Monday, March 25, 2013
Review: A Corner of White by Jaclyn Moriarty
Tags: young adult, Aussie YA, England, alternate worlds, epistolary, he-said/she-said
14-year-old Madeleine Tully and her mother are living in Cambridge, England after running away from her father and their former glamorous life. When Madeleine spies a piece of paper peeking out from a random parking meter and writes back, she thinks it’s crazy that Elliot Baranski, the person at the other end of the letters, claims to be from another world called the Kingdom of Cello…
…but Cello is real, and so is Elliot. For a year now, Elliot has been obsessed with the mystery of his father’s disappearance. As things unfold, however, the more it seems like there are more things wrong with Cello than he realized—and it turns out that Madeleine and Elliot could use each other’s help.
Jaclyn Moriarty and her epistolary novels were some of my favorites in my pre-blogging years. Did her latest offering live up to my now-admittedly-quite-jaded demands for quality fiction? A day after closing the book with a contented sigh, I am happy to say: yes, yes it did.
A CORNER OF WHITE possesses a sort of whimsy that is effortless and not overbearing. Reading this is not so much about understanding and relating to the main characters, or getting a complete picture of the world of Cello, but rather how Moriarty uses words that have existed elsewhere before and puts them together so that they look brand new. Her words are like color itself: surprising, vivid, and probably what we’ll remember most about the reading experience.
Many authors start their books off with attention-grabbing chapters and just sort of assume that readers will hang on through poor pacing and awkward plot twists. A CORNER OF WHITE has a fairly intriguing beginning, then doesn’t care whether or not you’re confused or ambivalent in the middle (you will be), then has a flawlessly put-together ending of Megan Whalen Turner proportions that will leave you gaping and swooning. Whether or not you understand or relate to Madeleine and Elliot, the way the story is laid out will ensnare you, so that even while you’re still exclaiming to whoever will listen that the story is confusing the heck out of you, you can’t stop turning the pages.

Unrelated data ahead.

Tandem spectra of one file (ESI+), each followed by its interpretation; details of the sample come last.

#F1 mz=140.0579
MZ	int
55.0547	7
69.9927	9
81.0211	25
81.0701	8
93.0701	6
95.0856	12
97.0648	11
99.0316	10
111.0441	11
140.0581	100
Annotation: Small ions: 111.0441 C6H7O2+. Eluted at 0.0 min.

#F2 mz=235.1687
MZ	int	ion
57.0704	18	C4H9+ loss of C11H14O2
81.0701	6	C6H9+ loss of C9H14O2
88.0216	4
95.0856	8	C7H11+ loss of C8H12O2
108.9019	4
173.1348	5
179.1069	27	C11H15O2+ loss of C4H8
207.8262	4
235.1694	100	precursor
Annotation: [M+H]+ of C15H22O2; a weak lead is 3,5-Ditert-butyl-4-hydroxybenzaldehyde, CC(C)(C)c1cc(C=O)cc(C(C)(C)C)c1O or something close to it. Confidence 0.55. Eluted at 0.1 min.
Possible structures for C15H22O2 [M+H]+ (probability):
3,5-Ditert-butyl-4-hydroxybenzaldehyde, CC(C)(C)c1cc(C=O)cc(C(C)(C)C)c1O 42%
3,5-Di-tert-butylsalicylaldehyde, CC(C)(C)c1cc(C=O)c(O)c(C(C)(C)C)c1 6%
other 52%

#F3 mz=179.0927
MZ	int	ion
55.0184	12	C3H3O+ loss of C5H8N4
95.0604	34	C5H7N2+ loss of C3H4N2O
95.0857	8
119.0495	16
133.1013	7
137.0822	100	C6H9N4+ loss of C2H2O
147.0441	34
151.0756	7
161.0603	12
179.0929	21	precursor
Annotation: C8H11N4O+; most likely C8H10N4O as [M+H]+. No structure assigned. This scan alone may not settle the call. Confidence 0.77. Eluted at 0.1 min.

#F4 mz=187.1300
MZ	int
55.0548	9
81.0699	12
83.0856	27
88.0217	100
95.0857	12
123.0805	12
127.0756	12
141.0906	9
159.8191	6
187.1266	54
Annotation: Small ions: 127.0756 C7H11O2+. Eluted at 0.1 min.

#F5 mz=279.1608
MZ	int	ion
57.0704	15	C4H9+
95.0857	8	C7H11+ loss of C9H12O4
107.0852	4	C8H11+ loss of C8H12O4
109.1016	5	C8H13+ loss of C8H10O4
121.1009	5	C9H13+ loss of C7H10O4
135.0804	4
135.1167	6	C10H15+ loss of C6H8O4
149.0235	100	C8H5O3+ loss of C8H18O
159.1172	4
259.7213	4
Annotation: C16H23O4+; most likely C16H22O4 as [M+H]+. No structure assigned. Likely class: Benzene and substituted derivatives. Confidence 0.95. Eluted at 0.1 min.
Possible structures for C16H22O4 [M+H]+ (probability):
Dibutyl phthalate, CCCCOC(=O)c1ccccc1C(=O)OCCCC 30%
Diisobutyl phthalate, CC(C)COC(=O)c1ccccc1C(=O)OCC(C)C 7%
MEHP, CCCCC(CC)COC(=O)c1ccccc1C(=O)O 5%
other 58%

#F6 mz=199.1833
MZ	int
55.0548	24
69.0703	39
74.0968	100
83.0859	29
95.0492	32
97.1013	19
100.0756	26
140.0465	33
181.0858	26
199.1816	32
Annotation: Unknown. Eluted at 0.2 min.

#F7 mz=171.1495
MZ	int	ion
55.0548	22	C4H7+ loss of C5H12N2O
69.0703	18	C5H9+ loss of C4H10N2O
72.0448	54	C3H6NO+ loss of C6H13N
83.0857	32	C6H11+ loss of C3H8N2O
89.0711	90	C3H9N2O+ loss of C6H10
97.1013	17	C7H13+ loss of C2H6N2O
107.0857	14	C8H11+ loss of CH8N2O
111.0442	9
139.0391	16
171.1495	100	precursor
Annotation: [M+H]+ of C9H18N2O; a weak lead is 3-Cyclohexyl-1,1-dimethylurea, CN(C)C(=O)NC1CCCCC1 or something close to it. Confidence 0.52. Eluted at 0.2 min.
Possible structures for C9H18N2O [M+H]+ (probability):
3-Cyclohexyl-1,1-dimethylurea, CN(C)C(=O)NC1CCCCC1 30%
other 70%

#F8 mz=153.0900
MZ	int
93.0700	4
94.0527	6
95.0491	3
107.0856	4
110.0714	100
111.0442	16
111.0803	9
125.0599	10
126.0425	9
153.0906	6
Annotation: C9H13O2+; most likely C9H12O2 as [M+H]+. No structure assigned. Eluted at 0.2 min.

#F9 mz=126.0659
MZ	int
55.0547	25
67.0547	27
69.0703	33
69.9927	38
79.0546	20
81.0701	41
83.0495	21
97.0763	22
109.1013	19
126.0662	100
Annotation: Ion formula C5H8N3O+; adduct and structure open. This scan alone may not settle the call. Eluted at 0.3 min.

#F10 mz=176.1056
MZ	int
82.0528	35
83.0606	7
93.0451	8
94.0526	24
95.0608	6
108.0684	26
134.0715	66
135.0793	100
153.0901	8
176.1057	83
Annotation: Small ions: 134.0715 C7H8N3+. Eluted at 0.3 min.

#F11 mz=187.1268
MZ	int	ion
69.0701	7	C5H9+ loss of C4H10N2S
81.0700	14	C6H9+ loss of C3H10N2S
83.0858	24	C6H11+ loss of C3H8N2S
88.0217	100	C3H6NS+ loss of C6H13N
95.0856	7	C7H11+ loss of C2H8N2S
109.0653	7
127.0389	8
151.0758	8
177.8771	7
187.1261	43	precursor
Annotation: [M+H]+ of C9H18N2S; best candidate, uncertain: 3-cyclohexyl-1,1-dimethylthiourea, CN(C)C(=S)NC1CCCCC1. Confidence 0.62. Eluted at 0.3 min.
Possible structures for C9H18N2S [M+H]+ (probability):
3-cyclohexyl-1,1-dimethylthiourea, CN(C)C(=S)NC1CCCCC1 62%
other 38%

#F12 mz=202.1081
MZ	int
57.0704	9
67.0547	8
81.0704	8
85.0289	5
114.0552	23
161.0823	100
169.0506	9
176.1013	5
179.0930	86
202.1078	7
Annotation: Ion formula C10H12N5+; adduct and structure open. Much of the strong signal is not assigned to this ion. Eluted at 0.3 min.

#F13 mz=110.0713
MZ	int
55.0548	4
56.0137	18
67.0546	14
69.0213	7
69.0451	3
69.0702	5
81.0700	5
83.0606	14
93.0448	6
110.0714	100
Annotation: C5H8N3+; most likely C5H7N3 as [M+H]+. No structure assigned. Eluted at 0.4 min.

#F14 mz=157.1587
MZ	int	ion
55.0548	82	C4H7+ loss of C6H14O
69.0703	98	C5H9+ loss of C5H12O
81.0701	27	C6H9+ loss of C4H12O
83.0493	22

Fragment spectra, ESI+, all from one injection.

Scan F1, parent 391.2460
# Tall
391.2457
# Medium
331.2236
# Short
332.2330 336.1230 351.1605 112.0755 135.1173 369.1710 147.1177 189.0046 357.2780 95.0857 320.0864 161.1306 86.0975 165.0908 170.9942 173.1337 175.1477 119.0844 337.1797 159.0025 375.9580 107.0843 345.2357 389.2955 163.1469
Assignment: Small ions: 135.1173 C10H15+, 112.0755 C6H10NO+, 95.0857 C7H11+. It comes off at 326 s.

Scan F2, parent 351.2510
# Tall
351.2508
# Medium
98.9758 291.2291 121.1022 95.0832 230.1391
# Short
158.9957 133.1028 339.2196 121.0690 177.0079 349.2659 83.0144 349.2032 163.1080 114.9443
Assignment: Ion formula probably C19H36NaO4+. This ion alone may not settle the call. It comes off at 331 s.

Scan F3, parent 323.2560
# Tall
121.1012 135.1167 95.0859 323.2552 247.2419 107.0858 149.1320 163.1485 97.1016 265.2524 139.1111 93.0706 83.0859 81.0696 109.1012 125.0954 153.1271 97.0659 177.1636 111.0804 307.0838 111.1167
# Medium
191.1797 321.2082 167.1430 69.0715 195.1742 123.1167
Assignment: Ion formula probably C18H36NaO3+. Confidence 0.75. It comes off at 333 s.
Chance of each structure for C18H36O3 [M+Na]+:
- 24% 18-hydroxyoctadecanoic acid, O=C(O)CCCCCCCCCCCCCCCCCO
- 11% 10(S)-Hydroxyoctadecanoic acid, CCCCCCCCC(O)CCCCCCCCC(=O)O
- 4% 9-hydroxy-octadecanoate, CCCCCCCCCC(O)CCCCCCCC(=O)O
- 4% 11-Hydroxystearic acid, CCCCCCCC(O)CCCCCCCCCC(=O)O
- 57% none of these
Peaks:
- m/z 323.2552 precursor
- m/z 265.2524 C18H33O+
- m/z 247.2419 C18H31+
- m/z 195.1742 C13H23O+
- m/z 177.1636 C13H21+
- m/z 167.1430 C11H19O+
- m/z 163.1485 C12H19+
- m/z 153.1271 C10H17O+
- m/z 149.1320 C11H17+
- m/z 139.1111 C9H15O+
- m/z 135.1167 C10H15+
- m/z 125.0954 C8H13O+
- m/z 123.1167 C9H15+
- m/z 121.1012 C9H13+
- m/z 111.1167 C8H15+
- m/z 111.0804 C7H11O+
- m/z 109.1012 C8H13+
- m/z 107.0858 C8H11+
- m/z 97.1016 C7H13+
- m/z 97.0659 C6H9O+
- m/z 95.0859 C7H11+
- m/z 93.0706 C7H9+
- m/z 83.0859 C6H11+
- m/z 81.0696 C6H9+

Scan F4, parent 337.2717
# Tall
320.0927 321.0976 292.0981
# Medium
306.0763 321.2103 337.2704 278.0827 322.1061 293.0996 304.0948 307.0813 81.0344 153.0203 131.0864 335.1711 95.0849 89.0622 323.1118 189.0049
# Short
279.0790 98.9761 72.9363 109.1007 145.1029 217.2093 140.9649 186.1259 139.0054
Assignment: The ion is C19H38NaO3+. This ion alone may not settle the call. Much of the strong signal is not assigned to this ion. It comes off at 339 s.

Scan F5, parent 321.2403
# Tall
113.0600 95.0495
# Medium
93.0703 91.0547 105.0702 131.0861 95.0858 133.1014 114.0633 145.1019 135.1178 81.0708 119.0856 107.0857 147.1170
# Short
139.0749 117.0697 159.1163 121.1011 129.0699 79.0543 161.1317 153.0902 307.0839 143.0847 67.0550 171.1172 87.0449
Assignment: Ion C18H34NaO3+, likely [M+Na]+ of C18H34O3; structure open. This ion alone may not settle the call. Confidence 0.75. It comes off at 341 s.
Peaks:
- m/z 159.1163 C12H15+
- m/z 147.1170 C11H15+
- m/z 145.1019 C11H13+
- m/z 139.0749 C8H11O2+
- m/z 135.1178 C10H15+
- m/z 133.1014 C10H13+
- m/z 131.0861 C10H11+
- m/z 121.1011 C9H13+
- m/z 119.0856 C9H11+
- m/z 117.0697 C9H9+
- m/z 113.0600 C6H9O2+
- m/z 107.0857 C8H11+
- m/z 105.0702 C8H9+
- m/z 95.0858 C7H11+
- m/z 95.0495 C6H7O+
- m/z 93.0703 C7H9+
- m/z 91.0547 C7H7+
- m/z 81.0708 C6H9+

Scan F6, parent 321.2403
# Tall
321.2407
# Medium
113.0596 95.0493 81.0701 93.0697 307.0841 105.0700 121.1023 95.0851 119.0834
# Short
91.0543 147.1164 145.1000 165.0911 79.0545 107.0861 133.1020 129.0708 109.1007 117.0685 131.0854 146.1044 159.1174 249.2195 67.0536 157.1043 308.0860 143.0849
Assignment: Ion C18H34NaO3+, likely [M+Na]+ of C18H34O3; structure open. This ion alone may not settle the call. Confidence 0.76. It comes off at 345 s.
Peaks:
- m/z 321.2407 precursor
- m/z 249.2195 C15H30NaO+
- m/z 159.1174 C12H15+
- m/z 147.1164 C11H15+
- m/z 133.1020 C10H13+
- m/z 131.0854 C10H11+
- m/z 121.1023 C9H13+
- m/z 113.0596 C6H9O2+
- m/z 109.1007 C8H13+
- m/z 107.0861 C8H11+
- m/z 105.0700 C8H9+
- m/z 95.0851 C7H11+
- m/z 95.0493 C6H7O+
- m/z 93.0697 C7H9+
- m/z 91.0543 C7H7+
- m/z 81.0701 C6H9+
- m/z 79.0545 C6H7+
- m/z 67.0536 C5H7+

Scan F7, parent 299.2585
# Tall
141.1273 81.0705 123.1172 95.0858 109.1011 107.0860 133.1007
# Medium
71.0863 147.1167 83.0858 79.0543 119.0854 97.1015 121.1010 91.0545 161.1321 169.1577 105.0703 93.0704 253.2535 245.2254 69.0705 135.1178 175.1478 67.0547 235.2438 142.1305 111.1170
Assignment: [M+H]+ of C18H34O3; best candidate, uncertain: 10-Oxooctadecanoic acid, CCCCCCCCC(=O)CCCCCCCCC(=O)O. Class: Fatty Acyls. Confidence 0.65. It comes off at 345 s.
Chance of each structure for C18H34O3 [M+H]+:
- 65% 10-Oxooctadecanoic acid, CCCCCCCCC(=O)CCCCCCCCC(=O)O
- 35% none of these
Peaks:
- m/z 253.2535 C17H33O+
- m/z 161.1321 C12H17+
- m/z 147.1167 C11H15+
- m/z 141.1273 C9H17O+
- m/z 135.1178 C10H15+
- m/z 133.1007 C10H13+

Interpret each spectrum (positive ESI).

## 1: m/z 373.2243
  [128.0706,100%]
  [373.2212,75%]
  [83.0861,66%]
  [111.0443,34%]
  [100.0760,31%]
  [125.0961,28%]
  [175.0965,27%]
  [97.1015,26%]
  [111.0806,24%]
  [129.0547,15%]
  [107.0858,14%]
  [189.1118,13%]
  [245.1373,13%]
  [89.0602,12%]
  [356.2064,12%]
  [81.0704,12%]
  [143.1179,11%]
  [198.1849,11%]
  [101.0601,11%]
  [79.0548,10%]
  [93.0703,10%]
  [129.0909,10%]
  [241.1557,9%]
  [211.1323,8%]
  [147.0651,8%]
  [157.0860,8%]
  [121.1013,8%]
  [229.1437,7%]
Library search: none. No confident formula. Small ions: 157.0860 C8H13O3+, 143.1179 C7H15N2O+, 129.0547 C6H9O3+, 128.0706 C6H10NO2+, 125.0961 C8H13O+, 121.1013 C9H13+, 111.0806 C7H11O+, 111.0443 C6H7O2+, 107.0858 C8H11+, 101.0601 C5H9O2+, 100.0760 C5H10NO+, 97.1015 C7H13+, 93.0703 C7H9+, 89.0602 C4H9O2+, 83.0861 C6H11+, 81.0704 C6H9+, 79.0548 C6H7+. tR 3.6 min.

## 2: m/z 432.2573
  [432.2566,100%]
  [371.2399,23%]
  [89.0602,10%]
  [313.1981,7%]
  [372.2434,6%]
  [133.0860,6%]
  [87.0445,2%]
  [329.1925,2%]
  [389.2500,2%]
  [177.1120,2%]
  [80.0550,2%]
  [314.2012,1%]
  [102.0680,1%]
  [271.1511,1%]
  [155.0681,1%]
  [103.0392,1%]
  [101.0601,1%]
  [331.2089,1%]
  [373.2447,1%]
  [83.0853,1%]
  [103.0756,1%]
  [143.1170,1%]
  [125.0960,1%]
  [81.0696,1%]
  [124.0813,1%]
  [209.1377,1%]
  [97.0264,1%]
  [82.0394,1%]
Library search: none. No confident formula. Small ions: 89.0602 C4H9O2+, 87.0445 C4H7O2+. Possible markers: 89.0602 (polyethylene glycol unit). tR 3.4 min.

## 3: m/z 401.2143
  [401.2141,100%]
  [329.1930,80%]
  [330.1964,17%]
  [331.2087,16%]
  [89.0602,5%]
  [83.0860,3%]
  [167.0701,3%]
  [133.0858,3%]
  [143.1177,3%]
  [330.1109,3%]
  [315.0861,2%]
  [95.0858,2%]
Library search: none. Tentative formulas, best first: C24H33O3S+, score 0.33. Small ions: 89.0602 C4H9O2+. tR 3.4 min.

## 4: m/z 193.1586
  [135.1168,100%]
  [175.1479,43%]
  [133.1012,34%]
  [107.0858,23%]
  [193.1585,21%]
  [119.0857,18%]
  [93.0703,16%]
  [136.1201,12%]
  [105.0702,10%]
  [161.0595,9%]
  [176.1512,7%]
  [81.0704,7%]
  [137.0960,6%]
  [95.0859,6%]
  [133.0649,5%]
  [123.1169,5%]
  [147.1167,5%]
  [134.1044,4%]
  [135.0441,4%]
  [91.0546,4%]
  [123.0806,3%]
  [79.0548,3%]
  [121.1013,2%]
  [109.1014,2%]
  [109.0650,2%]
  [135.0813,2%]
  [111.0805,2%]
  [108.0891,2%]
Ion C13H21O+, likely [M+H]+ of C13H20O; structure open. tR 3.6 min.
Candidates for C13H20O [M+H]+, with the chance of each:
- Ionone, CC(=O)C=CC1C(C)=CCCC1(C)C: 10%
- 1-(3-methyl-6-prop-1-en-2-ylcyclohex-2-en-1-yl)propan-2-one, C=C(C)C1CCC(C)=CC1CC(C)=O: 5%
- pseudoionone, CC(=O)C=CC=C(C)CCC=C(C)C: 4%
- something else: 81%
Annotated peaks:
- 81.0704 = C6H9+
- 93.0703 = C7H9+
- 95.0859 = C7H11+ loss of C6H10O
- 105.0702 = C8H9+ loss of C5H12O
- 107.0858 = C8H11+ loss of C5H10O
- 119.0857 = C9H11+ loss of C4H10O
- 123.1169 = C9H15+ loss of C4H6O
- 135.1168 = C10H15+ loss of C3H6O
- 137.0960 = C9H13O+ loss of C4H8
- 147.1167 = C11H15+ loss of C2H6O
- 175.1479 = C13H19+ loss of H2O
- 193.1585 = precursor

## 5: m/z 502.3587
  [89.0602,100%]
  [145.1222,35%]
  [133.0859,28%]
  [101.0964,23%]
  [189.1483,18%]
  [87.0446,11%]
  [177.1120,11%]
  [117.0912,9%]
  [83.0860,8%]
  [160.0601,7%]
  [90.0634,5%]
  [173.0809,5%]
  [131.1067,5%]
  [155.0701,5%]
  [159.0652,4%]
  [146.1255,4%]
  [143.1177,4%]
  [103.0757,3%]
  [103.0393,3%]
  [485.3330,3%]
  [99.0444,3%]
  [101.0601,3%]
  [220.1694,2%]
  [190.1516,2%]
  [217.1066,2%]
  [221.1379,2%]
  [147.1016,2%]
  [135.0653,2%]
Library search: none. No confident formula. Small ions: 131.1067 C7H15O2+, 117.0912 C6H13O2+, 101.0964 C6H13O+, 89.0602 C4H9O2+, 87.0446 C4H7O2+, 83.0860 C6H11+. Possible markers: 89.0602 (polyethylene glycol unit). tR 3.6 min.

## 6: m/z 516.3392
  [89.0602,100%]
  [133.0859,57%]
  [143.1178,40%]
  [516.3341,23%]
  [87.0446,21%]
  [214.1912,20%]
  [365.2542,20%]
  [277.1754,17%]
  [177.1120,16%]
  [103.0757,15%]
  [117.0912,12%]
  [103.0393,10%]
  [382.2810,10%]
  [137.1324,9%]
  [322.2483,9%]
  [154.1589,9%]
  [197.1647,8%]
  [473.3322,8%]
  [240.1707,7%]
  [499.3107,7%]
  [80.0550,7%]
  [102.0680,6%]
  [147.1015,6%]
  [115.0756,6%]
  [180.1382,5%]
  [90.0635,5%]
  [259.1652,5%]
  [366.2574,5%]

Not only was A CORNER OF WHITE a great reading experience for me, it also left me firmly invested in Madeleine and Elliot’s intertwined worlds and fates. The book ends satisfyingly, yet still opens up numerous possibilities to be explored in future books, which I will definitely be reading. Fans of Franny Billingsley, Catherynne Valente, Margo Lanagan, and Jasper Fforde’s writings will undoubtedly fall head over heels for this highly imaginative book.
Cover discussion: I think it's easy to glance at this cover and think it too generic, but it's one of those kinds that grows on you more after you've read and adored the story. The whimsy and the eye-catching spots of color are all there.
Arthur A. Levine Books / April 1, 2013 / Hardcover / 384pp. / $17.99
e-galley received from publisher and NetGalley. Thanks!